Protect Your Assets: New Password Rules

Updated guidelines from the National Institute of Standards and Technology (NIST) make major changes to existing recommendations about user passwords. This is a must-read summary for real estate agents who have existing and potential clients logging into their system to browse homes, request viewings, or communicate about purchase status and other personal information.

For many real estate agents, client data is among the business’s most valuable assets. However, too many businesses leave it under-secured, and existing security policies could be making the situation worse.

New guidance from the National Institute of Standards and Technology (NIST), part of the U.S. Department of Commerce, has turned previous recommendations about digital identity and password protection on their head. Agents whose clients create private accounts should be aware of these changes so they can be sure security best practices are applied to the agency website.

Most surprising, perhaps, is that the revised rules place novel emphasis on password simplicity over complexity. This is because it’s become more evident that complex passwords aren’t necessarily any more secure.

It’s also important to check passwords against a blacklist of those most commonly used (such as “123456,” “password,” or “qwerty”) and block them from registration. Beyond that, though, NIST advises not implementing any other complexity requirements. It does, however, encourage limiting the number of allowed password entry attempts.

Perhaps the biggest change within the recommendations is the proposal to swap knowledge-based authentication for two-factor authentication (more on this below). There’s also additional guidance about the types of authentication factors that are acceptable, and the best ways to encrypt and safely store users’ passwords.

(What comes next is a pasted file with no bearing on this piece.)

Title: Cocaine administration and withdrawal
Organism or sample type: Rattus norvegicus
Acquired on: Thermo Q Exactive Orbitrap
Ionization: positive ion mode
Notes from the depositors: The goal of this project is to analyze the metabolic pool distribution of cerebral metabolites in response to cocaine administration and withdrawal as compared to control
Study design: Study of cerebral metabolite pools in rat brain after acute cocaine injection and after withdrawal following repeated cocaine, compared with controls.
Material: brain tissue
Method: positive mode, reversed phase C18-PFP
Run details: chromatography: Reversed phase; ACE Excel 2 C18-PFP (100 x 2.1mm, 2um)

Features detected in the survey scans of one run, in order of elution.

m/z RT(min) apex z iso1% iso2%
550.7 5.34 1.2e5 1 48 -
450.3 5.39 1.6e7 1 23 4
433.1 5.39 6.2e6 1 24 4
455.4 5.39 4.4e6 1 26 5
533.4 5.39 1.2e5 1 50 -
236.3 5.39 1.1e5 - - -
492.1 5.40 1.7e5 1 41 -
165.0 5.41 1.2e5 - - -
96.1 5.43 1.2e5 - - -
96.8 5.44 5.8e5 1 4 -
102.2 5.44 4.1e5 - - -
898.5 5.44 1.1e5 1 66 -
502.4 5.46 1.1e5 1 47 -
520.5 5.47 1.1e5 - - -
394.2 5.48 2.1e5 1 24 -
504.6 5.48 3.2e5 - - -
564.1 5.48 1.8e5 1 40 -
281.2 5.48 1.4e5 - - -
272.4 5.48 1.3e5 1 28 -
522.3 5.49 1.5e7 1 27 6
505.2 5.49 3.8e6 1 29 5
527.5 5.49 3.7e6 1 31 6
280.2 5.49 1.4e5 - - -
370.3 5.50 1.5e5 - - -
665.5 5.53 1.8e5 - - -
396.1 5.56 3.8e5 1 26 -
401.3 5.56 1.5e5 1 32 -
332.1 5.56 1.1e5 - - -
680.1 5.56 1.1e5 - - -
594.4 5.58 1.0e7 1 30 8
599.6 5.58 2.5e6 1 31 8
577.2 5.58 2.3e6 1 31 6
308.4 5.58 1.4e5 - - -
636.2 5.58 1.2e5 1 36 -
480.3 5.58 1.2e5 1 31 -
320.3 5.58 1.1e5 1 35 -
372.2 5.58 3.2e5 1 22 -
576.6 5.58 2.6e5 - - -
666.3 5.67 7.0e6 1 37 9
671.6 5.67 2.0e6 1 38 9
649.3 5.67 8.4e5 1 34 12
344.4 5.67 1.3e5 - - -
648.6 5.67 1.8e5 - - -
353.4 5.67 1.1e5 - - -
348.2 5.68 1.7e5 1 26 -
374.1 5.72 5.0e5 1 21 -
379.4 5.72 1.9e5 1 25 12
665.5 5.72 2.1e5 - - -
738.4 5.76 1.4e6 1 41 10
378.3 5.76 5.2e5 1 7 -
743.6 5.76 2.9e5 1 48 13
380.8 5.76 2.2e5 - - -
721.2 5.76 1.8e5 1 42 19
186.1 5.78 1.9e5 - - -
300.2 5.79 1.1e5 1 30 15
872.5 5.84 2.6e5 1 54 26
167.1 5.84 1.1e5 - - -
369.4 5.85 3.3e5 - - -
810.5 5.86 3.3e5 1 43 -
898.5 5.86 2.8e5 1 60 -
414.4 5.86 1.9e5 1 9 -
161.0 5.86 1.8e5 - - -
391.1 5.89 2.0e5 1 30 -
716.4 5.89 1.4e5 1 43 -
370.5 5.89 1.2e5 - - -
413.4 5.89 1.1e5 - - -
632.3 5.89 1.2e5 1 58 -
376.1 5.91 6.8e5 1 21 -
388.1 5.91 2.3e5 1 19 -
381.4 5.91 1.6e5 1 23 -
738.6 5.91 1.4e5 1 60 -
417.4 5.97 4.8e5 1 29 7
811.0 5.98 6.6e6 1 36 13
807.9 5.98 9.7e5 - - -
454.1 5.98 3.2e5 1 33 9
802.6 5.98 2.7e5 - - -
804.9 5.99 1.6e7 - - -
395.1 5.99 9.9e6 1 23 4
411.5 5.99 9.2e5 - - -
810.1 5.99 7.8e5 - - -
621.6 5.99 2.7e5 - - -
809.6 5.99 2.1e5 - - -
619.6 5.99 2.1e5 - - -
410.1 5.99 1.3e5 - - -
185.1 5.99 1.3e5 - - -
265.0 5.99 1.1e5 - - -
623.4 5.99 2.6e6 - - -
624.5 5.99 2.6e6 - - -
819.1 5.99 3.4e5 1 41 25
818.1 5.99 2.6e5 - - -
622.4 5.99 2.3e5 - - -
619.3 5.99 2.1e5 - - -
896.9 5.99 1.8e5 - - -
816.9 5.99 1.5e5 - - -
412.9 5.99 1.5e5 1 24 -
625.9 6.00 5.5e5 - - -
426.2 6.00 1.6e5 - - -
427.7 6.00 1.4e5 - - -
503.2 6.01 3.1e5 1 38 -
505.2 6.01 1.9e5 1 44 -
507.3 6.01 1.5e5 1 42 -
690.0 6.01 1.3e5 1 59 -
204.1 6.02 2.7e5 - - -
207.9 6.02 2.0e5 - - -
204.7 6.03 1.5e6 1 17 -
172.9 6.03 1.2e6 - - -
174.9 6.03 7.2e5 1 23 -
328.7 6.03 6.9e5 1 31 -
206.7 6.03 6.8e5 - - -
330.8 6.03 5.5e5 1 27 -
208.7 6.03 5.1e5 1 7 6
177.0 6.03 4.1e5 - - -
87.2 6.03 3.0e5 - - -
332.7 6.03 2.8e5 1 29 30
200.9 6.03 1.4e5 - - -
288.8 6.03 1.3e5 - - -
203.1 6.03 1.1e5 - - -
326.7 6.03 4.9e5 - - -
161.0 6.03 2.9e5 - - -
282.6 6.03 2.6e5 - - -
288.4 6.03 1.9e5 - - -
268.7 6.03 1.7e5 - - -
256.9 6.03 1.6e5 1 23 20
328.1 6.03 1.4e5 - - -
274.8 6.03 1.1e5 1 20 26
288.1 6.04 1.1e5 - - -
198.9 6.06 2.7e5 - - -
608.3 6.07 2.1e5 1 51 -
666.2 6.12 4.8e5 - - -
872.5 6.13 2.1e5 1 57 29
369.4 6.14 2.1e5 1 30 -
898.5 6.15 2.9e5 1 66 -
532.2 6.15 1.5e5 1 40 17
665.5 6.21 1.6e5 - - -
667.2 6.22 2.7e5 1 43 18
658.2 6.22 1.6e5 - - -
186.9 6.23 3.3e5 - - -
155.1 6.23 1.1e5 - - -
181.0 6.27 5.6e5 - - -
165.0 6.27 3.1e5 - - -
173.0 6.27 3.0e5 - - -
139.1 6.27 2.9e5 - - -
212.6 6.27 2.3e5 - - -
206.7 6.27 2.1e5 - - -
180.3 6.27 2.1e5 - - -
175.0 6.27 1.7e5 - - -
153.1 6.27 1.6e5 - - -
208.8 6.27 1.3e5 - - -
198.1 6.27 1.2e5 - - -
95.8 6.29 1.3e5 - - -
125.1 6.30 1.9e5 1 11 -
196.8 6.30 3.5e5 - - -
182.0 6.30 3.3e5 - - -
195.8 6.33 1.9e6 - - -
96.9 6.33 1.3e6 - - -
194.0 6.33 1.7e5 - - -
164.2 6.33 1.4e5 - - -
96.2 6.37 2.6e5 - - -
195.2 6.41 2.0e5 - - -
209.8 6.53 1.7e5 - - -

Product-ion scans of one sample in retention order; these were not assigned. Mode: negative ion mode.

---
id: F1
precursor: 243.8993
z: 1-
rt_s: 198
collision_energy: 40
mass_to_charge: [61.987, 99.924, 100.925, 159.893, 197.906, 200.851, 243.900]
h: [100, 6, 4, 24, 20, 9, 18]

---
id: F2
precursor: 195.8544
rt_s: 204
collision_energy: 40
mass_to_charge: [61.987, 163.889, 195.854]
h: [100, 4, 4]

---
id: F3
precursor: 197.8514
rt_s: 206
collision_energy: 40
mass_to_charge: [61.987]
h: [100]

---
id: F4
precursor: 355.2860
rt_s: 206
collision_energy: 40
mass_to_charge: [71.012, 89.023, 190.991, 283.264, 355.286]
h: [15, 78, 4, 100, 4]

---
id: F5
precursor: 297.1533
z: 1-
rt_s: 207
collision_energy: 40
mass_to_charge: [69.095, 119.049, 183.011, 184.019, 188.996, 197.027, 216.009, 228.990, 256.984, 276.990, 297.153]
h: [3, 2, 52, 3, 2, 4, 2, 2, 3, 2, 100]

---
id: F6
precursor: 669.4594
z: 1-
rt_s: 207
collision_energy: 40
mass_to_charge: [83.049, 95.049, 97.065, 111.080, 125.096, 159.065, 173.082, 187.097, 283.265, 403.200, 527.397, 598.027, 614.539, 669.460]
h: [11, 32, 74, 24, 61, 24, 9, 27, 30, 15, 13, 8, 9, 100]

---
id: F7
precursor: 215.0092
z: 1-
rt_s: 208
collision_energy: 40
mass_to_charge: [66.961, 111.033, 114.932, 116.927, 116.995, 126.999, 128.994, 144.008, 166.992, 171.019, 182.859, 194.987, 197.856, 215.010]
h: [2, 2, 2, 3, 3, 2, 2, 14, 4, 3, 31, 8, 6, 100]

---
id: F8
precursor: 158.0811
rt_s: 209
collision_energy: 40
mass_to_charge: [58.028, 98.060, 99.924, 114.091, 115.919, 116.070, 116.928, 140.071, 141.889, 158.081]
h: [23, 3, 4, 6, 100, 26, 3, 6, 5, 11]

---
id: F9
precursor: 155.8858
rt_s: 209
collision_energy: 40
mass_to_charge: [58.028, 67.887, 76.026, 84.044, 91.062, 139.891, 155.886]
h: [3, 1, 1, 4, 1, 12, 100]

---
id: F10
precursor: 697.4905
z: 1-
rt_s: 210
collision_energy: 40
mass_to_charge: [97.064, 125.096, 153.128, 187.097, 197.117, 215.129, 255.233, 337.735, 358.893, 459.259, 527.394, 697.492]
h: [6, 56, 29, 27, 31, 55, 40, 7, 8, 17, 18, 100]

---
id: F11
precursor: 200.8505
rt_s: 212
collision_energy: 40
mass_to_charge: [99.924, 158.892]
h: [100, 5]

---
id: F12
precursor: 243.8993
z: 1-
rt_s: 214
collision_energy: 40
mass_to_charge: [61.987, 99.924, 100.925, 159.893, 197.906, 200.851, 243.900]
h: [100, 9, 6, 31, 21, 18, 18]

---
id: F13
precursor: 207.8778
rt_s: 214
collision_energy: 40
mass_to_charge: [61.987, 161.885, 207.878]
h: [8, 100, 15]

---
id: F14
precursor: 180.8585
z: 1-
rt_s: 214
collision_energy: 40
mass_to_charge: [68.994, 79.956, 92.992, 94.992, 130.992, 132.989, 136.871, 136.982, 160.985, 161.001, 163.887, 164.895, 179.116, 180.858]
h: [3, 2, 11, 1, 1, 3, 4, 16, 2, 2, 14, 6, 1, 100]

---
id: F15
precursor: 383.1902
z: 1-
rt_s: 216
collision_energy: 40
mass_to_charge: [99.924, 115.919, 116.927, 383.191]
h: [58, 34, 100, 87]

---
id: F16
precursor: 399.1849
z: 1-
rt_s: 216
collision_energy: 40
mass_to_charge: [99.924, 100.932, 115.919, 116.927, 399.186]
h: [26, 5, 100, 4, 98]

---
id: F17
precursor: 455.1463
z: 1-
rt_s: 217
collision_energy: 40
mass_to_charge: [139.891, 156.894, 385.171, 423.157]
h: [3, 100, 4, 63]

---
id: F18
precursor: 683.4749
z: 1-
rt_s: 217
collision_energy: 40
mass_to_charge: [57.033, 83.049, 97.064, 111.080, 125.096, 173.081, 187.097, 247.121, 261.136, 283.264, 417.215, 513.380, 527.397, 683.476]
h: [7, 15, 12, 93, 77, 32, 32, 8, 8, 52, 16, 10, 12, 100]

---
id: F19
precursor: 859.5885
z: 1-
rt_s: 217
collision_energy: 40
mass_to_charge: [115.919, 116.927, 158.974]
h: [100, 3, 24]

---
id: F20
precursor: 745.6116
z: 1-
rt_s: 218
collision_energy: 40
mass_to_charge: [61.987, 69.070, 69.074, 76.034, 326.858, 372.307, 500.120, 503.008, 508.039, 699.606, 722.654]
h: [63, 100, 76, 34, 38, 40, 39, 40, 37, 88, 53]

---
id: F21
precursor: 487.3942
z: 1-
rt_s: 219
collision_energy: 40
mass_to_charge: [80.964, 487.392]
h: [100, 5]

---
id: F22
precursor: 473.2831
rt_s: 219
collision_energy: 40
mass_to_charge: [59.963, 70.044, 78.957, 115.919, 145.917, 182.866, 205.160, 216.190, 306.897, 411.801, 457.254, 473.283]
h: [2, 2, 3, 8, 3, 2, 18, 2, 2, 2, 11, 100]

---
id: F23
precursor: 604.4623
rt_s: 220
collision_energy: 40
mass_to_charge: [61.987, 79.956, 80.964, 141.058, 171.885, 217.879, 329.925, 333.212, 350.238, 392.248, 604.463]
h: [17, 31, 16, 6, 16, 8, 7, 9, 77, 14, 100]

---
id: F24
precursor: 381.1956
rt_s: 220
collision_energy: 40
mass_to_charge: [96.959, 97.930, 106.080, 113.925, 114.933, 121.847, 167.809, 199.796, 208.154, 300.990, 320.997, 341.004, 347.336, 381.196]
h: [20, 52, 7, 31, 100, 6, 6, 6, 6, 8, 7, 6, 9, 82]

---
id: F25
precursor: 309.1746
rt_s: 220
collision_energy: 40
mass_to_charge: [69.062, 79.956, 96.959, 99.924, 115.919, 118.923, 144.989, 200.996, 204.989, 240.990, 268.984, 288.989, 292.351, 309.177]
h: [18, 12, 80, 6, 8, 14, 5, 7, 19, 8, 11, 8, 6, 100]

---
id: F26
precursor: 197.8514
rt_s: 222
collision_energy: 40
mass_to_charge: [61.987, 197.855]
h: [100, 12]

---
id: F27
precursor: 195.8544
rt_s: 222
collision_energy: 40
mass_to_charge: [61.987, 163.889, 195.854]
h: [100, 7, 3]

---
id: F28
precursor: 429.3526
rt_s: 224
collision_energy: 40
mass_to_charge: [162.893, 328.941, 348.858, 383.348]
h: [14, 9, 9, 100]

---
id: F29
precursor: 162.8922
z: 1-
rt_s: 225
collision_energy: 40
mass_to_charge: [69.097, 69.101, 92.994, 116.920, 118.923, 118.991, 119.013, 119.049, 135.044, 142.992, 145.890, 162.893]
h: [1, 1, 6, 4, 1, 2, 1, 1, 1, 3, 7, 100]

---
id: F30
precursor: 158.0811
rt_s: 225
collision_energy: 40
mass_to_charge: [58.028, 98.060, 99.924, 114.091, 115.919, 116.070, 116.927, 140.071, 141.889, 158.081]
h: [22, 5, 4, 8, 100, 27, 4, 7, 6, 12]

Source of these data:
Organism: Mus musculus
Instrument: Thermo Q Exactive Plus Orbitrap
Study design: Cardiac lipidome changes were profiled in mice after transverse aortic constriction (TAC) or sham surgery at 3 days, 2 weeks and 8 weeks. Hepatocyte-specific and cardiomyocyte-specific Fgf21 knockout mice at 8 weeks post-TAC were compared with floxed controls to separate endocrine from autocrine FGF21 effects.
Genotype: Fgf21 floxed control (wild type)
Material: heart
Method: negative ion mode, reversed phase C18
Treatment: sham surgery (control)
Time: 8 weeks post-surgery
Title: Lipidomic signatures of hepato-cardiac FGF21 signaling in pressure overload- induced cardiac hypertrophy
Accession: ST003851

How Does this Guidance Affect Realtors®?

Although only federal agencies are regulated by NIST and obligated to comply with its new rules and recommendations, the institute’s advice has far wider applications. By making its guidelines publicly available, NIST has offered the opportunity for private-sector organizations to use the standards as a baseline for their own security policies and advanced digital security.

By adopting these measures, real estate agents aren’t just better protecting their clients’ online security. They’re also giving clients greater confidence in their ability to safeguard personal data and more reason to trust them – a powerful competitive advantage.

Following NIST’s steps to protect client data will help agents reduce the risk of reputation-damaging data breaches. What’s more, for agents who have European house hunters on their books, adhering to NIST recommendations gives them a head start on compliance with the EU’s forthcoming General Data Protection Regulation (GDPR). This is a new personal data protection regulation that becomes law in May 2018 and applies to all businesses offering goods or services to EU residents; heavy fines may be levied against noncompliant organizations.

Reasoning Behind the New Guidelines

For many years, increasing password complexity was seen as the best way to create stronger passwords. Part of the thinking behind the new NIST guidelines is that steps toward complexity have made things more complicated for users but have not resulted in increased security.